Looking back, 2021 was quite a year in international logistics. Not only was there the infamous blockage of the Suez Canal that caused so much disruption for trade between Europe and Asia, but the pandemic was still causing problems, as well. It is worth noting that 2020 and 2021 both saw a great deal of change because of ocean-going vessels not being able to recruit crews in the way that they usually would. Furthermore, containers often seemed to be in short supply whereas, in reality, they were simply in the wrong place to be of any use more often than not. So, what will the world of freight forwarding see in 2022 and what are the main challenges that will need to be overcome in consignment management?

To begin with, even the experts in Freight Forwarding at Barrington Freight do not have a crystal ball or any other method for predicting the future accurately. All we can do is give our professional opinion about what might happen based on recent events. However, if the past few years have taught us anything, then it is to prepare for the unexpected. By expecting the best but planning for the worst, most businesses that rely on international supply chains to operate successfully should be in a stronger position. Who knows if a future viral variant might slow down orders from China, India or the US, for example? Consequently, hedging your bets by ordering a little more stock than usual is probably a good idea despite the improving situation globally with the pandemic.

More optimistically, we’d expect the problems with container availability to continue to subside as 2022 progresses. No one could say for sure when normality will return to the international containerised logistics system but it will probably look much better for European firms, at least, within the next few months. The only exception to this might be for importers of specialist goods that don’t fit the mould of general cargo where particular types of containers might be required to fulfil an order delivery.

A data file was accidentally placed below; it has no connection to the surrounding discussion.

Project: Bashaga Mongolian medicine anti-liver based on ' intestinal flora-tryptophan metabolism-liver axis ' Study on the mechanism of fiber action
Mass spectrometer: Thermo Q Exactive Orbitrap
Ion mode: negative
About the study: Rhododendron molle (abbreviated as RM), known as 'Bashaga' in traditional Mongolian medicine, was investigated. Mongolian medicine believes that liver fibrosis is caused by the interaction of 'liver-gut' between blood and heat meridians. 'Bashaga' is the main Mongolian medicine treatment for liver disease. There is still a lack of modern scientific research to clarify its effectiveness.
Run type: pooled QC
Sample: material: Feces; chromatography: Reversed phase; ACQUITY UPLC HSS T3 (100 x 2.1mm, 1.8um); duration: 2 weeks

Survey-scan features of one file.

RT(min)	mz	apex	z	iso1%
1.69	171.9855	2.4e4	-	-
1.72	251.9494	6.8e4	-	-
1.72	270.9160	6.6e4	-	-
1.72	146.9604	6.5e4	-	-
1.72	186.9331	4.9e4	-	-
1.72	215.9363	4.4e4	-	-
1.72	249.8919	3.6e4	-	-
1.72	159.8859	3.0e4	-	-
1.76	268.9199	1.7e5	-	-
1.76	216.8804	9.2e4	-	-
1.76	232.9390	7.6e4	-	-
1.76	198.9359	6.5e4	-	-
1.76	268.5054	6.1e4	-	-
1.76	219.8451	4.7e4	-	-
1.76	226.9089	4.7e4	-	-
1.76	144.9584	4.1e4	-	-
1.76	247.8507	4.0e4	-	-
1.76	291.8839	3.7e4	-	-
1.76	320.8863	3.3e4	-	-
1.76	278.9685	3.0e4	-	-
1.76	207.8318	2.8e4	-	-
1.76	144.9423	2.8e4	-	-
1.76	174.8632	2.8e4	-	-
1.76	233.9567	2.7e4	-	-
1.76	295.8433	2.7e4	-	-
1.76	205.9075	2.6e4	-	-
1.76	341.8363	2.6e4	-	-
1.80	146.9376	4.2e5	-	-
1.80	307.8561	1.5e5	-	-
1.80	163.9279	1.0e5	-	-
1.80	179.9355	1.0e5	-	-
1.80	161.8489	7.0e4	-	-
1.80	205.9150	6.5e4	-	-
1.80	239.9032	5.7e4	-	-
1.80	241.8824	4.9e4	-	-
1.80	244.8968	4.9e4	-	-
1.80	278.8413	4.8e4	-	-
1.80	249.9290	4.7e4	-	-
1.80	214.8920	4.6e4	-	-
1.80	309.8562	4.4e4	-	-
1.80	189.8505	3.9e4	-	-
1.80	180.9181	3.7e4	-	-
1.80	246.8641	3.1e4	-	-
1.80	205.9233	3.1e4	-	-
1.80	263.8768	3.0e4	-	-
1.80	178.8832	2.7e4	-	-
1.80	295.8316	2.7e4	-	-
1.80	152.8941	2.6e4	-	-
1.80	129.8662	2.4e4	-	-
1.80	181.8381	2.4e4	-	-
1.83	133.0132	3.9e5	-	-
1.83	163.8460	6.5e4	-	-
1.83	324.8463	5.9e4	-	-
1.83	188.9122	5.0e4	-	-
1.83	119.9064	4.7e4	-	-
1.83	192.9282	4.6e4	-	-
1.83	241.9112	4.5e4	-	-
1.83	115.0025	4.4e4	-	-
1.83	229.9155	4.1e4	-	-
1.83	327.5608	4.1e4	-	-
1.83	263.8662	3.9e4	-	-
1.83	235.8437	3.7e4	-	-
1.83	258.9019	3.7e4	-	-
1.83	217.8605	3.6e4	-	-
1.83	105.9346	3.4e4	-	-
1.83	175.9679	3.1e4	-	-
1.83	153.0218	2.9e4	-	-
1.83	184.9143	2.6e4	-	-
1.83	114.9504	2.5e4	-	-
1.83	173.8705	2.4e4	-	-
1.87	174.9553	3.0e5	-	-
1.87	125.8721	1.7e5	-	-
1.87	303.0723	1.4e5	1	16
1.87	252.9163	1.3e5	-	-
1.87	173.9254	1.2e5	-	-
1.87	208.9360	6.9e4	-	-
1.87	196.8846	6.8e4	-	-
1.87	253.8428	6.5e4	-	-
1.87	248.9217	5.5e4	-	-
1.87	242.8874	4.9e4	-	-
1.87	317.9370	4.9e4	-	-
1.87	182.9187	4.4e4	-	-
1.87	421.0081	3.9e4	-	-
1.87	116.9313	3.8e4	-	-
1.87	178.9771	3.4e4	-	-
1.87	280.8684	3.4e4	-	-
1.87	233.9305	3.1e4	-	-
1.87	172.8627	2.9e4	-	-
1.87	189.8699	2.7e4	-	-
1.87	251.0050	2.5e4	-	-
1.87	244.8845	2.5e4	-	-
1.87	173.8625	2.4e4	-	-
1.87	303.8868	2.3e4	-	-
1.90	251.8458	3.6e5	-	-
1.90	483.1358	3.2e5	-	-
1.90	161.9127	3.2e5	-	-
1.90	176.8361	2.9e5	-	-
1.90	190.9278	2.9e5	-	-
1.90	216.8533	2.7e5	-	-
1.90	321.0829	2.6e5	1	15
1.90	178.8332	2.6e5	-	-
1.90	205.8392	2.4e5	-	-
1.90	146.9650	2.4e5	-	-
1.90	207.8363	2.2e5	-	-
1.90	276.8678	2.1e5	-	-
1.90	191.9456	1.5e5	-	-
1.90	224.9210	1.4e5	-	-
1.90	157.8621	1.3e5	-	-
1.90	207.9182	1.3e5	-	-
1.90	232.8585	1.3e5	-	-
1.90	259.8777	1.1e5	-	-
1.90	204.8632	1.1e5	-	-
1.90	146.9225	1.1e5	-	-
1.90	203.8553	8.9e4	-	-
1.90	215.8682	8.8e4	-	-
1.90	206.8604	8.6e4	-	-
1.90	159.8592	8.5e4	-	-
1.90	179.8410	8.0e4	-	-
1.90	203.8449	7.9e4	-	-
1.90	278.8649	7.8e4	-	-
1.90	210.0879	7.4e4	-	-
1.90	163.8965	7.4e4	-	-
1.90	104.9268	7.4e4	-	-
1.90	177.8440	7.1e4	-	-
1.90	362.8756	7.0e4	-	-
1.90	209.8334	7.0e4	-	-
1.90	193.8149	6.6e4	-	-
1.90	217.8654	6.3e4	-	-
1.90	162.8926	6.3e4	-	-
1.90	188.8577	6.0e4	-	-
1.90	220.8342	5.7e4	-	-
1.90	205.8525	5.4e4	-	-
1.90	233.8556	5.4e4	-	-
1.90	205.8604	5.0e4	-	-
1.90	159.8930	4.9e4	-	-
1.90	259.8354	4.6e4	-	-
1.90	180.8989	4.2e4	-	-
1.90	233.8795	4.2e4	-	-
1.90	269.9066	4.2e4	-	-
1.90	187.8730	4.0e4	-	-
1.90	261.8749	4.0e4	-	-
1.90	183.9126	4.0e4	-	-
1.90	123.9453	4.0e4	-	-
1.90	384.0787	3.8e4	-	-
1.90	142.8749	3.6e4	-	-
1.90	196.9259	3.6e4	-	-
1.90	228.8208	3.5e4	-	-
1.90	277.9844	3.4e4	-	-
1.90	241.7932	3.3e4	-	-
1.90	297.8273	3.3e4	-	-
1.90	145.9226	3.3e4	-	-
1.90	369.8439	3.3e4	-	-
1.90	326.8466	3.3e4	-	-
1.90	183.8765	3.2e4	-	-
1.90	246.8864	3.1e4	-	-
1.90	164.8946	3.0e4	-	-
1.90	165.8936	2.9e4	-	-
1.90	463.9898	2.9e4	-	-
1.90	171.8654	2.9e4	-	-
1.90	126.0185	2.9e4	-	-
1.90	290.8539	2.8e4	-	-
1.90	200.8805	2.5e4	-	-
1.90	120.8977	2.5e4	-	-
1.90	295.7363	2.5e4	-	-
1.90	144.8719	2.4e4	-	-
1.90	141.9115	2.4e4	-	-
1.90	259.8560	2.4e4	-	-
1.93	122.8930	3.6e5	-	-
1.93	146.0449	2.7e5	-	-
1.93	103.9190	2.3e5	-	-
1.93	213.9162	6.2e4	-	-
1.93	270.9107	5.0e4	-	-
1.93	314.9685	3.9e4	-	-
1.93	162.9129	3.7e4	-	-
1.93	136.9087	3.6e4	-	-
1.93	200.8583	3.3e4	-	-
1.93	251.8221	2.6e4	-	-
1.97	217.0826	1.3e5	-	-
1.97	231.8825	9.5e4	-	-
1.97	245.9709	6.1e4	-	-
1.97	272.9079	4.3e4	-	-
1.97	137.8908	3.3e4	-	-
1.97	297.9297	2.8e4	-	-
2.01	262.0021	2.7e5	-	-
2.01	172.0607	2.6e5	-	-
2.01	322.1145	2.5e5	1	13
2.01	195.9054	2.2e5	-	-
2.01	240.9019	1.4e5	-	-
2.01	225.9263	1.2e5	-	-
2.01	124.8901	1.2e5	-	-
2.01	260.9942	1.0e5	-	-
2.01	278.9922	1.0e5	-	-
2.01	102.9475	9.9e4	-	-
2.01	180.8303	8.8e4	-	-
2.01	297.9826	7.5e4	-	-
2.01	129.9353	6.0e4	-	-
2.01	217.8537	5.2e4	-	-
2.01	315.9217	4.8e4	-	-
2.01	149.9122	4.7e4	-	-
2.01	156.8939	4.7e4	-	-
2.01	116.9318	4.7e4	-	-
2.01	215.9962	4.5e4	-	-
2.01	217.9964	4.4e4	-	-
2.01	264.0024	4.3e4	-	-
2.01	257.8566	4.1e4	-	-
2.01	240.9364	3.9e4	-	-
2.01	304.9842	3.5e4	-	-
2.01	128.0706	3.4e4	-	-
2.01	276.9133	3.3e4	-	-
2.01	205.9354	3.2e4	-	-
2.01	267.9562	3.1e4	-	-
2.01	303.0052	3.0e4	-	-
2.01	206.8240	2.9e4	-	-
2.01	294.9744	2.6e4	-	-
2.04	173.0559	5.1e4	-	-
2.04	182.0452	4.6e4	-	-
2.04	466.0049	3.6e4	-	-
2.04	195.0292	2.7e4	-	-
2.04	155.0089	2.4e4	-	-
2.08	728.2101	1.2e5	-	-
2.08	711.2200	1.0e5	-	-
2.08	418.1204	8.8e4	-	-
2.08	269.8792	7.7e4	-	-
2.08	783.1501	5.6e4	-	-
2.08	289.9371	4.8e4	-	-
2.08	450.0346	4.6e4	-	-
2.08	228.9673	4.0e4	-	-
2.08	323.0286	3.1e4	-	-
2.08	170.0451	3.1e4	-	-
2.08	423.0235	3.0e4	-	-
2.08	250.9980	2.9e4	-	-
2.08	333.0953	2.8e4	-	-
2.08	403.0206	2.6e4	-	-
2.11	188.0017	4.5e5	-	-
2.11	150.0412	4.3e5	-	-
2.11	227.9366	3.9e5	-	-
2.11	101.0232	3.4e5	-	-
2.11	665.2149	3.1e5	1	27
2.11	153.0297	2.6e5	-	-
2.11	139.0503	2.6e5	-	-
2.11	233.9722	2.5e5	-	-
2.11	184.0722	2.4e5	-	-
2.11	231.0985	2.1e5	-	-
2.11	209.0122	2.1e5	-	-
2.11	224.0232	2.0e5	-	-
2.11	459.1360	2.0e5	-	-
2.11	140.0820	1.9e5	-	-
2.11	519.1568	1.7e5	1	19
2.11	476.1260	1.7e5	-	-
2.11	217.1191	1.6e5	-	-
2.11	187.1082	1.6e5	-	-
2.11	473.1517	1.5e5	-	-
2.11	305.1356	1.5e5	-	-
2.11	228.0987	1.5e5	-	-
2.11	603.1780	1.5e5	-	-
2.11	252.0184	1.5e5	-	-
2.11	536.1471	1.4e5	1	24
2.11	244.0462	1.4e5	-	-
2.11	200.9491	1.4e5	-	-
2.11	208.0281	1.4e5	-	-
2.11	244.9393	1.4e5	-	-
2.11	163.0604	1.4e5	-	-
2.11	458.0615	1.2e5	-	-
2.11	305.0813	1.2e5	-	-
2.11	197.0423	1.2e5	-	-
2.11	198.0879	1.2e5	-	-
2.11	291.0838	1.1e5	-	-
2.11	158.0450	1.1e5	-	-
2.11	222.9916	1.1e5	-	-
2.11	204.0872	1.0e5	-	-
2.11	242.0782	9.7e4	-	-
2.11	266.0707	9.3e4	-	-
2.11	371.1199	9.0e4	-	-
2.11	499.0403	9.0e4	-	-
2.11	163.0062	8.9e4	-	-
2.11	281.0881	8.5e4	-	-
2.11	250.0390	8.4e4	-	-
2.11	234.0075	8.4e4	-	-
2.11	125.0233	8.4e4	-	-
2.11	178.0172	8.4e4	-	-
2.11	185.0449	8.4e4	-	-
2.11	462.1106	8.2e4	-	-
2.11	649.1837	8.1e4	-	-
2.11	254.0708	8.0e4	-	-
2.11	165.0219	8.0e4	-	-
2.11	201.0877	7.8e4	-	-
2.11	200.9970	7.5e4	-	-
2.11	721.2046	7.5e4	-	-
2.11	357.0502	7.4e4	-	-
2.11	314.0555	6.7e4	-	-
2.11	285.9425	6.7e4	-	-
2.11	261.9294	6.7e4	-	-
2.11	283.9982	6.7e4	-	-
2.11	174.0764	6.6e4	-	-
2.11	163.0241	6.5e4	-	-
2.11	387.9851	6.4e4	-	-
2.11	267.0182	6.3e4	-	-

In addition, it is important to recap the new Brexit rules for importers of goods from the European Union. Full customs checks have been in operation since the start of 2022 which means that European suppliers have had to up their game in terms of declarations for anything coming into the UK. Delays at British ports like Dover have occurred but, thus far, haven’t led to widespread disruption. How this pans out is difficult to say but preparing for a worsening situation would be a good part of building resilience into European supply chains. If border officials or even ferry staff were to commence industrial action due to over-demanding workloads, for example, then problems that are manageable right now could soon get out of hand.

Finally, we think that inflation is likely to remain high. Fuel and energy costs are at the forefront of rising prices since this affects all goods that are in transit. Global shipping costs will at least remain high and could go higher in 2022. Therefore, driving costs down with more effective logistic management and freight forwarding is likely to be even more important than it has been for the last few years.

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